Golf in Scottsdale is just the tip of the iceberg


As a golf and travel writer, it’s natural to develop preferences for destinations based on key factors; the quality of golf and accommodations, the travel process, non-golf attractions and of course, food. Scottsdale, Arizona has always ranked highly in all those areas and as such has become one of my favourite spots to visit.

So it was that I returned to Scottsdale last spring for a short stay to experience some wonderful Southwestern hospitality and enjoy some unique golf.

There’s no shortage of direct flights from Toronto to Phoenix, especially in the cooler months and before you know it, you’re getting rid of that extra sweater and putting on sunscreen. Phoenix Sky Harbor Airport is ideally located if you’re on a golf vacation too, as it’s just a few minutes to the closest courses in Scottsdale.

Even closer than I thought as it turned out. After a short twenty-minute ride, I was enjoying a cool beverage on the patio of Mountain Shadows Resort overlooking the first tee and chatting with Director of Golf Tom McCahan.

The Short Course at Mountain Shadows aims to be “the best par 3 course in America” and while I obviously haven’t enjoyed them all, I’d say it’s certainly one of the best I’ve ever played.

The course is set on the edge of Camelback Mountain and winds around the resort community, rising and falling with the rugged slopes of the desert landscape. The entire course tops out at just over 2300 yards from the tips with individual yardages ranging from 75-193 yards. The greens average about 5500 square feet, which is small by championship course standards but they’re heavily contoured, well bunkered and on the day we played, pretty slick.

With names like Plunge, Climb, Biarritz, Punchbowl, Oasis, Dell and Scotch Notch, you get an apt description of what the holes look like plus the names add a sense of fun and adventure. As I’ve written before, golf needs courses like this for every level of player. They don’t require a lot of land (34 acres), they’re great for beginners, and most of all they provide a welcome break from the typical 4-5 hour round. Tom and I were done in less than two hours!

Mountain Shadows Golf Club

The Short Course was designed by architect Forrest Richardson and includes an unusual twist late in the round. There’s an extra hole between the 17th and 18th called the Forrest Wager – a betting hole. It’s a long narrow green that slopes downhill and has a couple of knobby bumps along the way. You can chip to the flag or start your wager on the green. For anybody that loves long snaking putts, this will really test your skill.

A lot of golfers will be heading farther north to play the better-known championship courses in Scottsdale but keep Mountain Shadows in mind. You could easily play it on your arrival day or make it a quick last stop before you depart. It’s definitely worth a look.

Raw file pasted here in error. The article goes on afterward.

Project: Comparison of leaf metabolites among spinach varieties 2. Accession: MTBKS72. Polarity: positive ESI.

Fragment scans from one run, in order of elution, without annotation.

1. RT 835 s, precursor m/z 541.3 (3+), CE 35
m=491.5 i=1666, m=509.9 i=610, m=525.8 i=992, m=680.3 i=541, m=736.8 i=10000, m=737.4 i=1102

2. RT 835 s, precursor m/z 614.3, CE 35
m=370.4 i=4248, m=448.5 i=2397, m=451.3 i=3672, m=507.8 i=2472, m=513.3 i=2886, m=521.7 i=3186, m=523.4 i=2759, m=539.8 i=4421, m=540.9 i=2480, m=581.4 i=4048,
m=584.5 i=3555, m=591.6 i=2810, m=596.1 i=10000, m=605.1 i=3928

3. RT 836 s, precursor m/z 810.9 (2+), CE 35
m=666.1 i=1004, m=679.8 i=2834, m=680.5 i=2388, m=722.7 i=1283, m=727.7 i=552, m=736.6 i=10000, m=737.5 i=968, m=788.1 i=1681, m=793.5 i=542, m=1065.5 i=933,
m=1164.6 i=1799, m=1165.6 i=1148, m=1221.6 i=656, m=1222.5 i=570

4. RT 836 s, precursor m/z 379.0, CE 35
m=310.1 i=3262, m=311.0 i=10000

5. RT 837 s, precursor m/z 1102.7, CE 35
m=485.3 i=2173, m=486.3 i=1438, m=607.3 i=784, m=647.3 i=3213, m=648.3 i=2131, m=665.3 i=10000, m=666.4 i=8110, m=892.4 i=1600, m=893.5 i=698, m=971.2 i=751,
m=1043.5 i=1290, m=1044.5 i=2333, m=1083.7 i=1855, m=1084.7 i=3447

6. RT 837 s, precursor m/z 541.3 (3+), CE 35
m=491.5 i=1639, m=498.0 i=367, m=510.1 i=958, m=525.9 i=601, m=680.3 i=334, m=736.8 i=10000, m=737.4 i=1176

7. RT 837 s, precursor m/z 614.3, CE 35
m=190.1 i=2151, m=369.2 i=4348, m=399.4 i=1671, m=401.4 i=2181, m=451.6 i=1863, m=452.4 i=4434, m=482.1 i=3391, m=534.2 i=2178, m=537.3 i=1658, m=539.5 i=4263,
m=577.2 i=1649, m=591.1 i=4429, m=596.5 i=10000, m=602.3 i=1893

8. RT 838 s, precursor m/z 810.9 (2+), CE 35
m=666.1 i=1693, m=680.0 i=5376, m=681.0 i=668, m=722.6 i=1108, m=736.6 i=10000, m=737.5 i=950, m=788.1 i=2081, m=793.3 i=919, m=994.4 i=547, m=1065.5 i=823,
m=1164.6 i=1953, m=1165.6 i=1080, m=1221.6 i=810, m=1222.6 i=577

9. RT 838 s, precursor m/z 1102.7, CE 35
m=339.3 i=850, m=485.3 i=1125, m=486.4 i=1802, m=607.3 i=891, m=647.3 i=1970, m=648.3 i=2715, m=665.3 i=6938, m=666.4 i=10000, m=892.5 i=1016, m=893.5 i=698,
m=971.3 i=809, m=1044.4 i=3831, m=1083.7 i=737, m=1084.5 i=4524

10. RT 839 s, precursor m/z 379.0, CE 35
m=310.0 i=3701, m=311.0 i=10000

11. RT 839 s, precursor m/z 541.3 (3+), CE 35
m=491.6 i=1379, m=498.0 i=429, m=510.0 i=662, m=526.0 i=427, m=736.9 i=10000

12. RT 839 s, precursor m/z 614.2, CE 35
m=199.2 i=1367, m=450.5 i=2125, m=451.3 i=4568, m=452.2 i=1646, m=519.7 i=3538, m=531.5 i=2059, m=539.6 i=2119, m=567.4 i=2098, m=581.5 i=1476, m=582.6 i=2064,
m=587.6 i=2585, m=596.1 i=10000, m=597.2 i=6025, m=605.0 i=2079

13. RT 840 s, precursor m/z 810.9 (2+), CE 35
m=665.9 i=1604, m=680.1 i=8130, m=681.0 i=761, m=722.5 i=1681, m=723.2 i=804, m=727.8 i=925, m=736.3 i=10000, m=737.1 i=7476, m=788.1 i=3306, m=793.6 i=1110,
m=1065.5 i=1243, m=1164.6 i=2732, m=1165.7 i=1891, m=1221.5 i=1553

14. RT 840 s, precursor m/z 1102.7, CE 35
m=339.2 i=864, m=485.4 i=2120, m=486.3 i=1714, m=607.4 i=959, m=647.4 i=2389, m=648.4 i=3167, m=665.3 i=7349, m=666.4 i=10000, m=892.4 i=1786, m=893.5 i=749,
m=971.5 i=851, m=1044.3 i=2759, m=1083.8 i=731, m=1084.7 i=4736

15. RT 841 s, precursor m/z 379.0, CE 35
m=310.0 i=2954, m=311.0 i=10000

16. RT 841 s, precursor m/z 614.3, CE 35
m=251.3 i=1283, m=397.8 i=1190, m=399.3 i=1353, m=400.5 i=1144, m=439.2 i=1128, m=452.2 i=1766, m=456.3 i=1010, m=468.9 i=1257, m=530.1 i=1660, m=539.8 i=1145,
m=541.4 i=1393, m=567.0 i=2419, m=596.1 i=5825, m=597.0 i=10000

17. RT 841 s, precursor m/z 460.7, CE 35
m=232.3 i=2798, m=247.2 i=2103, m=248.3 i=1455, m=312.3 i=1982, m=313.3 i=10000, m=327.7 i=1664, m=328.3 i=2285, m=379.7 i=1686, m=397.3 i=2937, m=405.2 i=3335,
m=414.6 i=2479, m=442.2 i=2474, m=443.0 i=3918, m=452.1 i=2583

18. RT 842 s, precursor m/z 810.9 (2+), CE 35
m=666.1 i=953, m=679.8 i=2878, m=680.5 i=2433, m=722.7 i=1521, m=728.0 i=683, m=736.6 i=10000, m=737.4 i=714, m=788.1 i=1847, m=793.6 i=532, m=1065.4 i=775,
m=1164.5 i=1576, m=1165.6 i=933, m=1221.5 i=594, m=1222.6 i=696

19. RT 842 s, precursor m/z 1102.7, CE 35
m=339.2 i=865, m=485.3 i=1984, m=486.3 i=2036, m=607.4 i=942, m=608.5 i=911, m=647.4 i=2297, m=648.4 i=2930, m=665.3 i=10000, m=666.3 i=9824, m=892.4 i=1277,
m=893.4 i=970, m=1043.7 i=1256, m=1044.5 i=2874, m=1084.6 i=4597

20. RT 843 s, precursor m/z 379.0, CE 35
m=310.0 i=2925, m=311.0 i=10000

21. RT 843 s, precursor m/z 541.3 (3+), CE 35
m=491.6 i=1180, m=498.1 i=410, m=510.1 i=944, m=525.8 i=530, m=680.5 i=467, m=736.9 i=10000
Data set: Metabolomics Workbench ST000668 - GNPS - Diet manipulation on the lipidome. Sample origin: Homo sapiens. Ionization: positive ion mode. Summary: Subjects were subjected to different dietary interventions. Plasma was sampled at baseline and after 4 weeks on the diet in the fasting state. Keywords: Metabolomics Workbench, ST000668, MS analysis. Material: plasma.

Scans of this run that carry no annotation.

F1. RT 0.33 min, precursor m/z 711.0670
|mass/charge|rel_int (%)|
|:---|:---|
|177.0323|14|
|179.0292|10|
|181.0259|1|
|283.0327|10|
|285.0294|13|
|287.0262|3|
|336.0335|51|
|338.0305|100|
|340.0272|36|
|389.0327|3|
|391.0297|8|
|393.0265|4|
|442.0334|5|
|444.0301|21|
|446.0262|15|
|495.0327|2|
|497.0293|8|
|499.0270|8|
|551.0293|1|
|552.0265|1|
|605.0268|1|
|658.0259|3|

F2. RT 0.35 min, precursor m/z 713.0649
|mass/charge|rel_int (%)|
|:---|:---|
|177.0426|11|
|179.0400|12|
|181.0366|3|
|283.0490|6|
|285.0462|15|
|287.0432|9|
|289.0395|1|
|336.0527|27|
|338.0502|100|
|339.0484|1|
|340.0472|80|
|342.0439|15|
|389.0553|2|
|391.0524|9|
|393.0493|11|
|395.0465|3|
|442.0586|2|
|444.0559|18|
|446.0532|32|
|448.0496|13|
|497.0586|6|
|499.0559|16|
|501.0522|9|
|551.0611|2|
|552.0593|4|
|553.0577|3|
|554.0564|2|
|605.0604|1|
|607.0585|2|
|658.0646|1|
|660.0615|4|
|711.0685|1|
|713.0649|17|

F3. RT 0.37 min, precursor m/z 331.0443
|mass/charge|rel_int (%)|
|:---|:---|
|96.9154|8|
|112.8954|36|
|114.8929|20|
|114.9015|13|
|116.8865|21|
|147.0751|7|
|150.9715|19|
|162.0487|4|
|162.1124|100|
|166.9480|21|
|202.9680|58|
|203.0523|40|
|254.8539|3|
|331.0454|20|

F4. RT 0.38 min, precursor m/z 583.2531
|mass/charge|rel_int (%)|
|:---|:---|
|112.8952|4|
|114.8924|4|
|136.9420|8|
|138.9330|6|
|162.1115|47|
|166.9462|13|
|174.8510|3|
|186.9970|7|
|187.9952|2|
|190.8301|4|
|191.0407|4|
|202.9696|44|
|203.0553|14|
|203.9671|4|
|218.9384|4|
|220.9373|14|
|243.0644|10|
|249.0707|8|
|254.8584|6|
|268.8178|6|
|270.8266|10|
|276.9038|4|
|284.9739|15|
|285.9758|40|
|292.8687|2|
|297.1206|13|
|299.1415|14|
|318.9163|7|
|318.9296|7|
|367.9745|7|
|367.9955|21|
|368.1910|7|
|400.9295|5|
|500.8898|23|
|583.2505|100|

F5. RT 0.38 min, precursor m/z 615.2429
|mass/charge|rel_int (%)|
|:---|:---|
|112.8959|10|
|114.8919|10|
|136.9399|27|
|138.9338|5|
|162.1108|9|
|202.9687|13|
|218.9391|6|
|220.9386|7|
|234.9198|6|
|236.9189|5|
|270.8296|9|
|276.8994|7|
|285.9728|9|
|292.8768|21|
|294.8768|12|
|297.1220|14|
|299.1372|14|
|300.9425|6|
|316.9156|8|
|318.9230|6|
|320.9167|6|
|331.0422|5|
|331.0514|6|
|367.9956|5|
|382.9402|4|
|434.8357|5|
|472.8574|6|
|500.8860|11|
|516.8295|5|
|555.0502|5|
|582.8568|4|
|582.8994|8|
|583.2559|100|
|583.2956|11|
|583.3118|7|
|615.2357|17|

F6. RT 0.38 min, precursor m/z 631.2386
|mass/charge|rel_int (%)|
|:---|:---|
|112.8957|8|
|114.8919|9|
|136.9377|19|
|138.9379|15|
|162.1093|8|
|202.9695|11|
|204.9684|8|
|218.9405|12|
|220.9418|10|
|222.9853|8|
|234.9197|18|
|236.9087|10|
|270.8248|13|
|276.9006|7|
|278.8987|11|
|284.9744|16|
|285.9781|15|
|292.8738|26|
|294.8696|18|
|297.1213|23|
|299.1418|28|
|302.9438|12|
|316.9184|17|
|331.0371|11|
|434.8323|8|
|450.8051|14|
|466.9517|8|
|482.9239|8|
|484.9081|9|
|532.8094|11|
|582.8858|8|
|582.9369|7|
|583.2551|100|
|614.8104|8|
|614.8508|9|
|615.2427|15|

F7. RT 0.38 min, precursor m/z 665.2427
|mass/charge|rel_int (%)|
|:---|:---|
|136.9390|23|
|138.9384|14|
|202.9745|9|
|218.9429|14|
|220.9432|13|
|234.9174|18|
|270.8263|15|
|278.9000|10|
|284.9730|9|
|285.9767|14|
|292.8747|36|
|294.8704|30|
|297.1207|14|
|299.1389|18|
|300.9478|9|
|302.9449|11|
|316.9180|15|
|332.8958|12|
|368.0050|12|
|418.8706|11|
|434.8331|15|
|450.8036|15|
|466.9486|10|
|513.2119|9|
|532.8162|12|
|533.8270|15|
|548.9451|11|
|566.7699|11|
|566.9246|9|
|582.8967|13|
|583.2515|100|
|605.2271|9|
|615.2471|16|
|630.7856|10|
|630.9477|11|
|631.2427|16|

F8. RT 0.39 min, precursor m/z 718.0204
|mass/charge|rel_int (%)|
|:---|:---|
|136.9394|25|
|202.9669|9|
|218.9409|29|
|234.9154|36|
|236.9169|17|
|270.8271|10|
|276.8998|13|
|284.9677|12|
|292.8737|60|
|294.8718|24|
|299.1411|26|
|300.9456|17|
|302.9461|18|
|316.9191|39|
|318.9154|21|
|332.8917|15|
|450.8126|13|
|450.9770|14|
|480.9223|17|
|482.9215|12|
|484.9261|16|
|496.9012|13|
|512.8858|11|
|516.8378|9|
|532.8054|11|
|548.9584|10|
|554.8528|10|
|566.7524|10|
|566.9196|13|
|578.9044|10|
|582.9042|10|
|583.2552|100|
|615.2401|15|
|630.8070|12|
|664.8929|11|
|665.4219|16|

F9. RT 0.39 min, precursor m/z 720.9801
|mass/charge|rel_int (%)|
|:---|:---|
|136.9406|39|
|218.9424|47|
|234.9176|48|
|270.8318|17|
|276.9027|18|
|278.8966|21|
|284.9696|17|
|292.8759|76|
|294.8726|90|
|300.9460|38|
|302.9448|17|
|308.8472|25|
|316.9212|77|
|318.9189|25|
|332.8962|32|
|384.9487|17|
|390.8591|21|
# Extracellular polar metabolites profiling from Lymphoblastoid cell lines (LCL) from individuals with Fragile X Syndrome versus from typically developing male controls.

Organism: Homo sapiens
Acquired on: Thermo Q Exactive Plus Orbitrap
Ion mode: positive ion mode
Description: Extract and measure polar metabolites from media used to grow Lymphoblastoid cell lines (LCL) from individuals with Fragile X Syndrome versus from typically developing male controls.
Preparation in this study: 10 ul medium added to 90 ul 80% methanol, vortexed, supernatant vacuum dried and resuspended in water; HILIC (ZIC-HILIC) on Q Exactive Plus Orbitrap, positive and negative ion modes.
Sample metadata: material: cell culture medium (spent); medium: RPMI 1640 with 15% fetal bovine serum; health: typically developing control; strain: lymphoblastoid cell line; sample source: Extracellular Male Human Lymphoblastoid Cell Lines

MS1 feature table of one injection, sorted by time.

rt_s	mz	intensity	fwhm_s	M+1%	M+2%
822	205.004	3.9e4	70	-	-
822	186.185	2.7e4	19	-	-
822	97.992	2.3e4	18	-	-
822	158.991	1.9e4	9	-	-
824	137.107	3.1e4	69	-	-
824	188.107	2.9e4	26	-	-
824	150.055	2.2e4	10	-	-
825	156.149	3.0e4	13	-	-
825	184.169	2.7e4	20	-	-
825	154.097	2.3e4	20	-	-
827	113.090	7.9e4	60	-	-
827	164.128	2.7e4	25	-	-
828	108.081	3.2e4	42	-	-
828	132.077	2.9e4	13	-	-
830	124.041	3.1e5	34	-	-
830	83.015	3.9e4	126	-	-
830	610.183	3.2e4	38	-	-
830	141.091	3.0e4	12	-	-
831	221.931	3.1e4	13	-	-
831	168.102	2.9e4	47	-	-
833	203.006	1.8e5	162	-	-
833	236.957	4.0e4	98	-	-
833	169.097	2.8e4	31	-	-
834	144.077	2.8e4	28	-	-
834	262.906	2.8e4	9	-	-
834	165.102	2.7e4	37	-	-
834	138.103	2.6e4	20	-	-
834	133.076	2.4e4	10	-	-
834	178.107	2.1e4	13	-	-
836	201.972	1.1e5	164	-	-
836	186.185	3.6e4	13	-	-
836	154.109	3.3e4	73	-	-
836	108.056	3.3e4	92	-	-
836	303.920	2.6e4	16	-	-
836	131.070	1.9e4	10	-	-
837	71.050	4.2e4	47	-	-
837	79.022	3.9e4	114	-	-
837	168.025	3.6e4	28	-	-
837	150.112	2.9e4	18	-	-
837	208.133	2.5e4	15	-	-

My accommodations for the first two nights in Scottsdale were at the luxurious Westin Kierland hotel, another favourite. I like the rooms that overlook the final hole on the Acacia nine – it’s a magnificent view looking right up the length of the big, sweeping par-5 and from high up in the hotel you feel like you’re right on top of the green. If that doesn’t get you in the mood to play golf, nothing will.

Westin Kierland Hotel

The Kierland has a lot of things going on all the time from conferences to shopping to dining and everything in between. There’s the Scotch Library (more on that later) and an enormous outdoor patio that is a wonderful place to eat and hang out well into the warm evening, not missing the cold spring temperatures at home in the least.

Something I discovered on my latest trip is that the Kierland is an old family hotel, founded by the Herberger family in the 1950’s. If you’re into local history, there’s a fascinating art exhibit and family legacy displayed in a gallery on the bottom floor.

Kierland has three nines, Acacia, Ironwood and Mesquite, and they’re all very friendly – generous fairways, no forced carries and large greens. There’s enough bunkering and water to make things challenging but each nine is fun to play and definitely won’t leave you feeling beaten up.

One of the unique things about the Kierland golf course is that it has more ways to get around than anywhere else I’ve ever played. You can ride a motorized cart (so mundane) or choose something more exotic like a Golf Board, a Segway, a golf bike or a Turf Rider. Tough choice – but I went with the Turf Rider.

OK, so it wasn’t a souped-up Harley but it was pretty cool to scoot along the cart paths and fairways, wheeling up to my ball, then peeling off into the morning glare, squinting through my shades as the wind whipped through my hair.

Back to reality: The Turf Rider is easy to operate and can go just about anywhere. The fat tires are eco-friendly and the little electric motor moves you along faster than a golf cart. Although I prefer to walk generally, I’d certainly go for the Turf Rider anytime walking isn’t an option.

My next round had me on the first tee at TPC Scottsdale’s Stadium course early the following morning. Most readers will be familiar with this gem as the host of the Phoenix Waste Management Open. It’s a classic Tom Weiskopf / Jay Morrish design and, in my opinion, one of their best. The land is quite flat but they’ve made it interesting with mounds, ponds and quirky elements like the driveable par-4 17th.

According to many, “the golf course really starts on the 15th” and while the finishing stretch is a string of terrific holes, the first 14 shouldn’t be discounted so easily. Maybe because they don’t get as much TV time, people tend to forget them but Weiskopf and Morrish have crafted some real beauties in this part of the Sonoran Desert.

15th hole, TPC Scottsdale